Bay Area Bike Share Off to Underwhelming Start, Early Usage Data Shows

Photo: Aaron Bialick

Some of the first usage data is in from Bay Area Bike Share. The data is rough, but the number of trips in the first 12 days is underwhelming compared to bike-share launches in New York or Washington, DC.

The Bay Area Quality Management District is still working on getting a real-time data platform set up, but it “will likely not be available in the short term,” said agency spokesperson Ralph Borrmann.

Here are the data points they provided from August 28 (launch day) to September 8:

  • 1790 = Total Registered Annual Members
  • 2128 = Total Casual (1 and 3 day) Members
  • 7691 = Total Trips Taken (system wide)

Divided by the 12 days in the data set, this works out to about 0.92 trips per bike per day. It doesn’t quite stack up to NYC’s Citi Bike, which hit 1.24 trips in the first two days, or DC’s Capital Bikeshare, which had 1.05 trips in its first 10 days. Of course, it’s still very early, and these usage numbers will change. On peak days, Citi Bike now hits seven trips per bike and on routine days averages between five and six trips per bike.

BABS’ results aren’t surprising, either, since bike-share proponents have warned that the small initial size of the system will limit its usefulness.

Even with the relatively low level of usage, there have still been anecdotal reports of stations reaching capacity, suggesting the system may have trouble maintaining balance. SF Weekly featured an interview with Mike Sonn last week (many of our readers may know him from the comments section), who uses BABS to commute from North Beach to Redwood City via Caltrain. Sonn said he’s arrived at a full dock at the 4th and King Station, forcing him to find another dock with a free space and walk back.

Major rail hubs in New York and London have been the hardest places for bike-share managers to maintain balanced stations with both bikes and docks available. Borrmann told SF weekly they’re “still learning the movement patterns for the bikes.”

  • This system has got me back in the saddle after 15 years. I live in the East Bay, and take a Transbay bus. Before BABS I would then get another bus to my workplace. Now I can grab a bike and save the bus fare.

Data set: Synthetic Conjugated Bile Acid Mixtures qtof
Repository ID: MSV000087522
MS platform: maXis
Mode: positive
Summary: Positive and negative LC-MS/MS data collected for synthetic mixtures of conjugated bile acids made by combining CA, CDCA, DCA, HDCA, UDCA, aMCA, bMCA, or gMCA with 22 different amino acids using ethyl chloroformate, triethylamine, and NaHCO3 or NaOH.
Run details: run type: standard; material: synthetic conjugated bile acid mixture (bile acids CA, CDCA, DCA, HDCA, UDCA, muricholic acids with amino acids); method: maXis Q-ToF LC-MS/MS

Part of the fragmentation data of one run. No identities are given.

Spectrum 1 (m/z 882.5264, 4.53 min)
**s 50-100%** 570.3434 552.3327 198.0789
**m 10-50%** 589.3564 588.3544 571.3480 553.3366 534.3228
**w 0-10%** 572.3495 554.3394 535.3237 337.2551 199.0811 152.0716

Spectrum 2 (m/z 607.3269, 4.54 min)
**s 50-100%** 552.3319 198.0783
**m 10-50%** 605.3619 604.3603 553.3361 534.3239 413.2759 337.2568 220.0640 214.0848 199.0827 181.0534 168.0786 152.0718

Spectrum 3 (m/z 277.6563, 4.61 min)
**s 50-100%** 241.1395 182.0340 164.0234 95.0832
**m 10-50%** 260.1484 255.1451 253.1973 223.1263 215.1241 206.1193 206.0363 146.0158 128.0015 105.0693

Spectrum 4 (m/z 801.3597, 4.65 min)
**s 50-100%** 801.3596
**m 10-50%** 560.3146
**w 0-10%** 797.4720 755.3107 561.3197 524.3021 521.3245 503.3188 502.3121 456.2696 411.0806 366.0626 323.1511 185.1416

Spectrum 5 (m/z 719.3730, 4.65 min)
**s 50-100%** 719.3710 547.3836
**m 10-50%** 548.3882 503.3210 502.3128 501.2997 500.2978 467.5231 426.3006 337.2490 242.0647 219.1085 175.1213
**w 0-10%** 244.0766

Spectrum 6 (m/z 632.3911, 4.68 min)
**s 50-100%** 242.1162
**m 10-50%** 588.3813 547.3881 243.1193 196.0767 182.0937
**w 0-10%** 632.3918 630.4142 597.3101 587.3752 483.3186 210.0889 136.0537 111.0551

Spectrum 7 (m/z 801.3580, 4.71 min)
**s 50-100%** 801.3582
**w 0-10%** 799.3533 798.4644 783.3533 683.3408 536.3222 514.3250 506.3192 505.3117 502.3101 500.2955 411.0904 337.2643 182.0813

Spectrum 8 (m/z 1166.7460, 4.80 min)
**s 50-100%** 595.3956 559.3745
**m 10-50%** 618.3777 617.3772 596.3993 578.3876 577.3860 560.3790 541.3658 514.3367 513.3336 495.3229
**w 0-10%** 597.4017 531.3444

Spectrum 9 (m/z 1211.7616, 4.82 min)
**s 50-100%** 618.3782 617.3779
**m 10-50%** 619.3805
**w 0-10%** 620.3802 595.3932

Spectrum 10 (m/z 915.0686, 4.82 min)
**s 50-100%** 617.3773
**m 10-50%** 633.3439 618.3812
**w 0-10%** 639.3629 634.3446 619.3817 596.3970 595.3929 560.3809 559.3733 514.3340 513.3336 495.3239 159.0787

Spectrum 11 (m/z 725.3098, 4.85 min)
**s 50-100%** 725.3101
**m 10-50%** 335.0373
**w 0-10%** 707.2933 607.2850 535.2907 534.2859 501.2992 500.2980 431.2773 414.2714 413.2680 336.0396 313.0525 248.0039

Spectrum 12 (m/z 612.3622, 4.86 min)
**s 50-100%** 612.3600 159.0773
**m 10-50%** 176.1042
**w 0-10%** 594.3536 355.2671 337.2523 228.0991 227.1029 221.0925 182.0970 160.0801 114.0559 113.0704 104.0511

I calculate that I will have broken even and paid for my helmet in 10 weeks (I’m an engineer).
    The only problem I’ve had is getting the green light at the end of the ride. Pushing the bike in hard solved that. I’m still getting used to cycling again, so I’m being very careful, only riding where there are cycle lanes.

  • Same here!

  • As I said, I, too, would use it to avoid my bike being vandalized or stolen in the iffier parts of the city, especially in the evening. But for trips over a couple miles, one’s own bike is always going to better than a rental.

    These bikes have no way to attach panniers, for instance, reducing their utility for much in the way of shopping. If I need to ride any kind of distance, I can probably go five mph faster on my personal bike than on a BABS bike, (and I can guarantee you I’m not the zippiest rider around.) The handling is more responsive on my personal bike, and my personal bike is much lighter and so a heck of a lot easier to get up any real hills. (I think I could get a BABS bike to 18th and Castro easily enough, but not to Castro and 20th, for example.) The BABS bikes have no side mirror like I have on my own, their saddles, while not bad, are not nearly as good as my Brooks one (which was a replacement after my saddle was stolen at the Metreon!), etc.

    Though I think the BABS bikes are quite good for their purpose (short distances–the average trip in for Citibike in NYC is 1.75 miles), there’s a reason why we customize our own bikes to our specific needs/purposes and then get so upset when they are vandalized or stolen. For these reasons, even if we had docking stations blanketing the city, I still think anyone who bikes more than a few miles at a time will choose their personal bike over BABS most of the time.

  • nadia

    on the hills: I haven’t been on BABS bikes yet, since they don’t support my neighborhood (yet), but we have similar [ultra-heavy, upright] ride-share bikes at my work and I routinely ride those suckers up 10%+ grades. The bike has 7 speeds (like BABS) and is geared very low. I simply slowly spin up the hill. Now, I wouldn’t want to ride it up my 18% street in Potrero Hill but I think most bay area (hill-adapted) riders will be able to get BABS up SF hills. On the short-ride commute point- I’d LOVE LOVE LOVE LOVE to ride a ride-share to my gym and back, to restaurants and back, to downtown (for walking around or museums) and back, to dolores park (for fun) and back. I do none of these things on my personal bikes because of lack of secure bike parking.